Fitch: Viability of Target's Canadian Business Uncertain
NEW YORK--(BUSINESS WIRE)--Significant operating shortfalls in Target's Canadian business in its first year of operation are raising questions about the viability of the business. Sales volumes in Canada of $1.6 billion LTM through May 2, 2014 are tracking around 50% below Fitch Rating's initial expectations.
Target is in the process of addressing its supply chain issues, initiating a new price-match policy, and adding new merchandise to the Canadian stores. Nonetheless, Fitch believes that getting to a breakeven EBITDA in Canada will be a significant challenge and will take a number of years.
Sales volumes together with the costs associated with clearing excess inventory due to poor sales performance were a major drag on Canada's earnings in fourth quarter 2013 (4Q'13) and into 1Q'14. EBITDA came in at negative $714 million in 2013 (versus Fitch's expectation of a loss of less than $200 million), and Fitch expects EBITDA will remain materially negative at around negative $450 million-$500 million in 2014.
The shortfall can be attributed to significant problems with the supply chain, which has made difficult to track inventory levels in distribution centers and stores, and keep store shelves stocked. In addition, the merchandise assortment differs from what is typically available in U.S. stores, and prices are higher than in U.S. stores where Canadian consumers also shop.
Assuming Canadian SG&A (excluding depreciation and amortization) of $1 billion to $1.1 billion and a 30% gross margin rate (to align it with the domestic business), sales in Canada would have to reach $3.3 billion to $3.7 billion, versus estimated full-year 2014 sales of $2 billion, to reach a breakeven EBITDA level. This would imply average sales/store of $25 million-$30 million versus around $15 million currently in Canada and $40 million in the U.S.
Fitch sees significant hurdles to achieving these levels and believes it is possible that Target's management could evaluate strategic alternatives for the business including a divestiture if it is unable to materially turn the business around over the next 12-24 months.
Should management decide to restructure or divest the business, the implications could be positive insofar as it would remove a significant drag on earnings. However, this would likely result in significant write-offs and/or wind-down costs. Target purchased the Zeller store leases in 2011 for C$1.825 billion and has invested $2.5 billion in capital expenditures to date.
Updated Consolidated 2014 Outlook
In the U.S. business, Fitch expects the challenging environment will likely continue to dampen sales growth in the near term, with U.S. comp sales flat to up 1% for full-year 2014, leading to modestly lower domestic EBITDA.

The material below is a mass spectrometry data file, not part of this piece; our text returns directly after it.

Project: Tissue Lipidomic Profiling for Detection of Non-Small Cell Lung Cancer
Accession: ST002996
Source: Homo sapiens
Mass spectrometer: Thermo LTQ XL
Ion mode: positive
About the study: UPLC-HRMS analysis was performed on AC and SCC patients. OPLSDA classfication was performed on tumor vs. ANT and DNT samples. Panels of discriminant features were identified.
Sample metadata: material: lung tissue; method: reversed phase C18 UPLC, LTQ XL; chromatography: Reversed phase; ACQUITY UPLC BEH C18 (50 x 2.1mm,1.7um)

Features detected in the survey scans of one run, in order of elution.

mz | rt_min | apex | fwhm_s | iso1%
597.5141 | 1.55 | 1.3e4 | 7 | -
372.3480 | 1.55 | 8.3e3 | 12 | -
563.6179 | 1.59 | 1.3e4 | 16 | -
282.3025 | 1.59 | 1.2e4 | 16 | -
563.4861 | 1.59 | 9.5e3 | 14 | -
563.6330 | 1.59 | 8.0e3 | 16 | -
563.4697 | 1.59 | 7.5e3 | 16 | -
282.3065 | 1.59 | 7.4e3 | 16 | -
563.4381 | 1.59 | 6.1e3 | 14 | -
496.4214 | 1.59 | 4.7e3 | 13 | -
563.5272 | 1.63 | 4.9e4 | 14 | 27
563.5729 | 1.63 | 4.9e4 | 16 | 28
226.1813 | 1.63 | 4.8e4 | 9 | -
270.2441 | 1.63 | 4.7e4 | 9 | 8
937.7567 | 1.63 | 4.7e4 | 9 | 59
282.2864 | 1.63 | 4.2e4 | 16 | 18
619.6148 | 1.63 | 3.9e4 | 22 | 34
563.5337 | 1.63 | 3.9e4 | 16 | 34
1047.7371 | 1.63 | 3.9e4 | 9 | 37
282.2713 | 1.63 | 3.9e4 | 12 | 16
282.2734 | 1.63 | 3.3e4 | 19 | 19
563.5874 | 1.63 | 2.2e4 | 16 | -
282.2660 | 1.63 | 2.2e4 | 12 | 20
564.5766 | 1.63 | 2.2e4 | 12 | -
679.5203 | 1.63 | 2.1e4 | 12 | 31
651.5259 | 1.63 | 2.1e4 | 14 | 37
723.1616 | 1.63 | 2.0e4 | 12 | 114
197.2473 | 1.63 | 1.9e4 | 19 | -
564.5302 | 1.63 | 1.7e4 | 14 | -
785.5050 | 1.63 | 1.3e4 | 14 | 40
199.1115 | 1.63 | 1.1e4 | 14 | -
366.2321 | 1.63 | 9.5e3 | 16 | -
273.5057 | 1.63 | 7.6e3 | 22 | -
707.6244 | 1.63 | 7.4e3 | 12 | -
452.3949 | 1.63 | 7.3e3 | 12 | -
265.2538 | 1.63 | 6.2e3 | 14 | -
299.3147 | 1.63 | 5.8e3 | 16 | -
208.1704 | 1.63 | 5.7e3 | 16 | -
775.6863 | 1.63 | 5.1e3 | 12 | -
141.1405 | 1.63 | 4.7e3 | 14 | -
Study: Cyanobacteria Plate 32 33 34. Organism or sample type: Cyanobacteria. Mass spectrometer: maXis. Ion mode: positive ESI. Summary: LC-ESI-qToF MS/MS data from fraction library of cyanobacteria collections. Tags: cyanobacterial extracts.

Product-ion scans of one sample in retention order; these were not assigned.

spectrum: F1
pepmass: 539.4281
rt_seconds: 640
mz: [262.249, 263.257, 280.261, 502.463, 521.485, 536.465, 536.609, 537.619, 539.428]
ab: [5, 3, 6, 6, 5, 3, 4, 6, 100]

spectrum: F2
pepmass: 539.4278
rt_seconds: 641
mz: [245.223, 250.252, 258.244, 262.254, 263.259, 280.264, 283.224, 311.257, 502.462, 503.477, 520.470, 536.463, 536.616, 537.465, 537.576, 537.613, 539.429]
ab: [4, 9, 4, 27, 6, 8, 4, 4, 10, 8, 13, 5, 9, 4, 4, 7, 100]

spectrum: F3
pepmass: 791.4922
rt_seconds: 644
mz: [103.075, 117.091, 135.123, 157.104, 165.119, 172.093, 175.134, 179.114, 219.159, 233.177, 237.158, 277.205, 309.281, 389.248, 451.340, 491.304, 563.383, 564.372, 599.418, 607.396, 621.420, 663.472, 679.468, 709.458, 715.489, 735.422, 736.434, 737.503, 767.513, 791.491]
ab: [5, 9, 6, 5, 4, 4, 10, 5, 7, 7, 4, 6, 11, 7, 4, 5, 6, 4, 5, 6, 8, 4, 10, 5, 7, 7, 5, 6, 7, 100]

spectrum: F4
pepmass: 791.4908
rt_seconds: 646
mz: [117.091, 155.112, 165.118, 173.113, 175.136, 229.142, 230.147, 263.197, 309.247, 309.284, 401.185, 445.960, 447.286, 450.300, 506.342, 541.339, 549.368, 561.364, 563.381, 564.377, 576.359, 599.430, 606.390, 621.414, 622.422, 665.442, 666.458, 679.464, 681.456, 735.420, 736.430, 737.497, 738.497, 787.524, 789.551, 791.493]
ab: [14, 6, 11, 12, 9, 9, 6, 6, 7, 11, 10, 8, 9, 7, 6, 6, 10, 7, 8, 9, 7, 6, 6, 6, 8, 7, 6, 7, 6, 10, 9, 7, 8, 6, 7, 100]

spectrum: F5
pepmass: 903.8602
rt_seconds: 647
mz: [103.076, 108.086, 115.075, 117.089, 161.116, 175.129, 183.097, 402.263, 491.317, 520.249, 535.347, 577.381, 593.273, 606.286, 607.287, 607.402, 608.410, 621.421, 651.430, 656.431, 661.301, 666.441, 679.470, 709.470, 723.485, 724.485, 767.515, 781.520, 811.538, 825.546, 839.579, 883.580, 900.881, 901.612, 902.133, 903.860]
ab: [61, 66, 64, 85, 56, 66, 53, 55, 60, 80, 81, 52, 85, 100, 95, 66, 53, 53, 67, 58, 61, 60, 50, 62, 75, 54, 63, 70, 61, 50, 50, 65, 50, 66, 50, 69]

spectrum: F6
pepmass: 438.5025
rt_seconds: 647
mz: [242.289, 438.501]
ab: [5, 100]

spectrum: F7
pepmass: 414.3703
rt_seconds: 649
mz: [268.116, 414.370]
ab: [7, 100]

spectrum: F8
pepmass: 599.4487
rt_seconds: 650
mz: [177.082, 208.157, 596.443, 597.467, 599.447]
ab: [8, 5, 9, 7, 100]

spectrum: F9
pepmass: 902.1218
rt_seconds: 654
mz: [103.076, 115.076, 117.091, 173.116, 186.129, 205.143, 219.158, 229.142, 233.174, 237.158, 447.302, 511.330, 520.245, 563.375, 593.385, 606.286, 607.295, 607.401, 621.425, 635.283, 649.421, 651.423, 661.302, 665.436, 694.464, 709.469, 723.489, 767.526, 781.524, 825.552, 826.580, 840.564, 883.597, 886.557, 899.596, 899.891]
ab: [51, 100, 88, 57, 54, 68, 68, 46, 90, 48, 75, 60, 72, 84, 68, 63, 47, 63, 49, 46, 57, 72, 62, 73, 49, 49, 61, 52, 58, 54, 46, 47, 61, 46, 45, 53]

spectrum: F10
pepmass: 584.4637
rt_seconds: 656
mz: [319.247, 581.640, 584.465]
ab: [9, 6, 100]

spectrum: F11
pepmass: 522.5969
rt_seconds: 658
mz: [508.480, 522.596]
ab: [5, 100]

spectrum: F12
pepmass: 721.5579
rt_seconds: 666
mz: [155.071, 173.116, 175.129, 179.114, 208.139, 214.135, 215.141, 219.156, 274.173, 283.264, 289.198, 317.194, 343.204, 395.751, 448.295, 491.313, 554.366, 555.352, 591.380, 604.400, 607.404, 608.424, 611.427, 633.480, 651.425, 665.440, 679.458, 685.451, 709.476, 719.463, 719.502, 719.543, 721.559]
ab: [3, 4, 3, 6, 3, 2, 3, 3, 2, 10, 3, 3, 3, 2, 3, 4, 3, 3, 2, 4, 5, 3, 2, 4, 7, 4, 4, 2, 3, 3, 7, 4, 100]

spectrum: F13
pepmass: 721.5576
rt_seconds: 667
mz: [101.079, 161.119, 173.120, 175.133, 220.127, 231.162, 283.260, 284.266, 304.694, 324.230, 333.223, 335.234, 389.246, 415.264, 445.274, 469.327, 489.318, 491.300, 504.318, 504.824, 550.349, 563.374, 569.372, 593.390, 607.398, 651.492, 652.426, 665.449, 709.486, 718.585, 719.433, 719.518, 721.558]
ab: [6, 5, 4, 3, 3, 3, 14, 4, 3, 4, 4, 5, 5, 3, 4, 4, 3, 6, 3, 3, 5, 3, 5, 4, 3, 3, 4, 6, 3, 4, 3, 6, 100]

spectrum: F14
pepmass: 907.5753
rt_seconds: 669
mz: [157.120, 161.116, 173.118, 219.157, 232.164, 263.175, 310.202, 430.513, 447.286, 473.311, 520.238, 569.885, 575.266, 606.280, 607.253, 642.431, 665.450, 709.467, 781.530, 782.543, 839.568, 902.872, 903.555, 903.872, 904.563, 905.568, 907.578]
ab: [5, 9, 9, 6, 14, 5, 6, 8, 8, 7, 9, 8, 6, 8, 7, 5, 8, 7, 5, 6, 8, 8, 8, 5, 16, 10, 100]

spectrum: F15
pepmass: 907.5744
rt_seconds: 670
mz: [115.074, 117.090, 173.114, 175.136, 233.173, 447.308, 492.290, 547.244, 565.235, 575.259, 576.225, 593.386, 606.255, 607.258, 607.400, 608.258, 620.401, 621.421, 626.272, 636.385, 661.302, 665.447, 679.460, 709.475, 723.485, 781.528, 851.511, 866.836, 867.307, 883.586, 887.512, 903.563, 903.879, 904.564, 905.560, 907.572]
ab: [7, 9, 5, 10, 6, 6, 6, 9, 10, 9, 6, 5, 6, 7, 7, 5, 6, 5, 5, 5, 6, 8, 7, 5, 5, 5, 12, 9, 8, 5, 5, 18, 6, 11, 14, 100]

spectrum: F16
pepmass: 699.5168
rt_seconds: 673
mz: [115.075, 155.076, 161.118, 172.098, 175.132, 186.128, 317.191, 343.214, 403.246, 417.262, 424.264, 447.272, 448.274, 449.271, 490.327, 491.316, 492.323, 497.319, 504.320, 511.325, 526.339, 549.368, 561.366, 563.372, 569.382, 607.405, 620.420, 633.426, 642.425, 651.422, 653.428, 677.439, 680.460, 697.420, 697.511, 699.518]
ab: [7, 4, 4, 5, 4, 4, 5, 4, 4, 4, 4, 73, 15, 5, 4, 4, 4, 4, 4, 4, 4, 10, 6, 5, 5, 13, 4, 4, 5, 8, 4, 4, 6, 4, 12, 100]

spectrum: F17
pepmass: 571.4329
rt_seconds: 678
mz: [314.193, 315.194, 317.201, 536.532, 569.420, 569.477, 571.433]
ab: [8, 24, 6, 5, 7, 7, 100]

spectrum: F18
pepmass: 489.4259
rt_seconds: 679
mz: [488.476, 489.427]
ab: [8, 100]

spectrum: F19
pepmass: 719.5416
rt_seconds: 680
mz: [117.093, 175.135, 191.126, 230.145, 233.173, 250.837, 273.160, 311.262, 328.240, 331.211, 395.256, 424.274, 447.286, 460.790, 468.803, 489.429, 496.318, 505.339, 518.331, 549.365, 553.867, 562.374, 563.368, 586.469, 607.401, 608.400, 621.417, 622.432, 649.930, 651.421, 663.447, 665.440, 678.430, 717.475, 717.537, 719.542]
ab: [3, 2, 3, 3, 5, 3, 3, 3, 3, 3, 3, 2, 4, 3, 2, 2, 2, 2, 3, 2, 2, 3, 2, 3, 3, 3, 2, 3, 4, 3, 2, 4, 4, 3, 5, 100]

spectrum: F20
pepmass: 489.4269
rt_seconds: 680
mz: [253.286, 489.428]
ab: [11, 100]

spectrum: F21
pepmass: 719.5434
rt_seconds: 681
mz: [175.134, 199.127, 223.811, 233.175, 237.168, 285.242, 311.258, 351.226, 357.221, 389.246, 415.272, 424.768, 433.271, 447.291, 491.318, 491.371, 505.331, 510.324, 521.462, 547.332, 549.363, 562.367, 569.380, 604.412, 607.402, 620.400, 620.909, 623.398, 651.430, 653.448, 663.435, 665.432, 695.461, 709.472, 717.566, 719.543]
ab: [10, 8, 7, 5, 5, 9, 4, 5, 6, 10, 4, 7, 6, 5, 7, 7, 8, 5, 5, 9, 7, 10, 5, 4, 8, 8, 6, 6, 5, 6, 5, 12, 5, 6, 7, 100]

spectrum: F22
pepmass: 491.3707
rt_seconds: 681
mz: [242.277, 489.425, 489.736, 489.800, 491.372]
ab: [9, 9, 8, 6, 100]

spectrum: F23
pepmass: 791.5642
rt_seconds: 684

Target announced in August 2014 that it expects gross expenses related to the data breach of $148 million, partially offset by an insurance receivable of $38 million. These costs, which relate to fraud reimbursement, card reissuance costs and litigation should be manageable in the context of the company's healthy ongoing cash flow.
Free cash flow (FCF) post-dividends is projected at around $800 million to $900 million in 2014, supported by a reduction in capex to around $2.4 billion in 2014 from $3.5 billion in 2013 due to the completion of the Canadian store build-out. Target is expected to size its share repurchases based on its operating performance and the data breach costs, and that debt levels will be flat for the year.
Adjusted leverage was 2.55x at May 2014 compared with 2.4x at end-2013 (Feb. 1, 2014). Leverage is expected to remain flat at around 2.4x at end-2014 on flat debt levels and slightly improved EBITDA of around $6.3 billion, up from $6.2 billion in 2013, assuming the Canadian business is less of a drag. Assuming the U.S. business turns around and comps are in the low single digits beginning 2015 and the Canadian business is less of a drain on profitability, leverage is expected to drift down to the 2.1x - 2.2x range over the next few years.
The significant losses in the Canadian business and the soft domestic performance are expected to constrain any ratings upside over the medium term. Should management effectively resolve the issues facing the Canadian business, the domestic business improves, and lease-adjusted leverage is maintained below 2.0 times, there could be ratings upside potential. A negative rating action could be triggered by operating shortfalls and/or more aggressive share repurchase activity that drove leverage to over 2.5x for an extended period.
Fitch rates Target as follows:
--Long-term IDR 'A-';
--Senior unsecured debt 'A-';
--Bank credit facility 'A-';
--Short-term IDR 'F2';
--Commercial paper 'F2'.
The Rating Outlook is Stable.
Additional information is available at 'www.fitchratings.com'.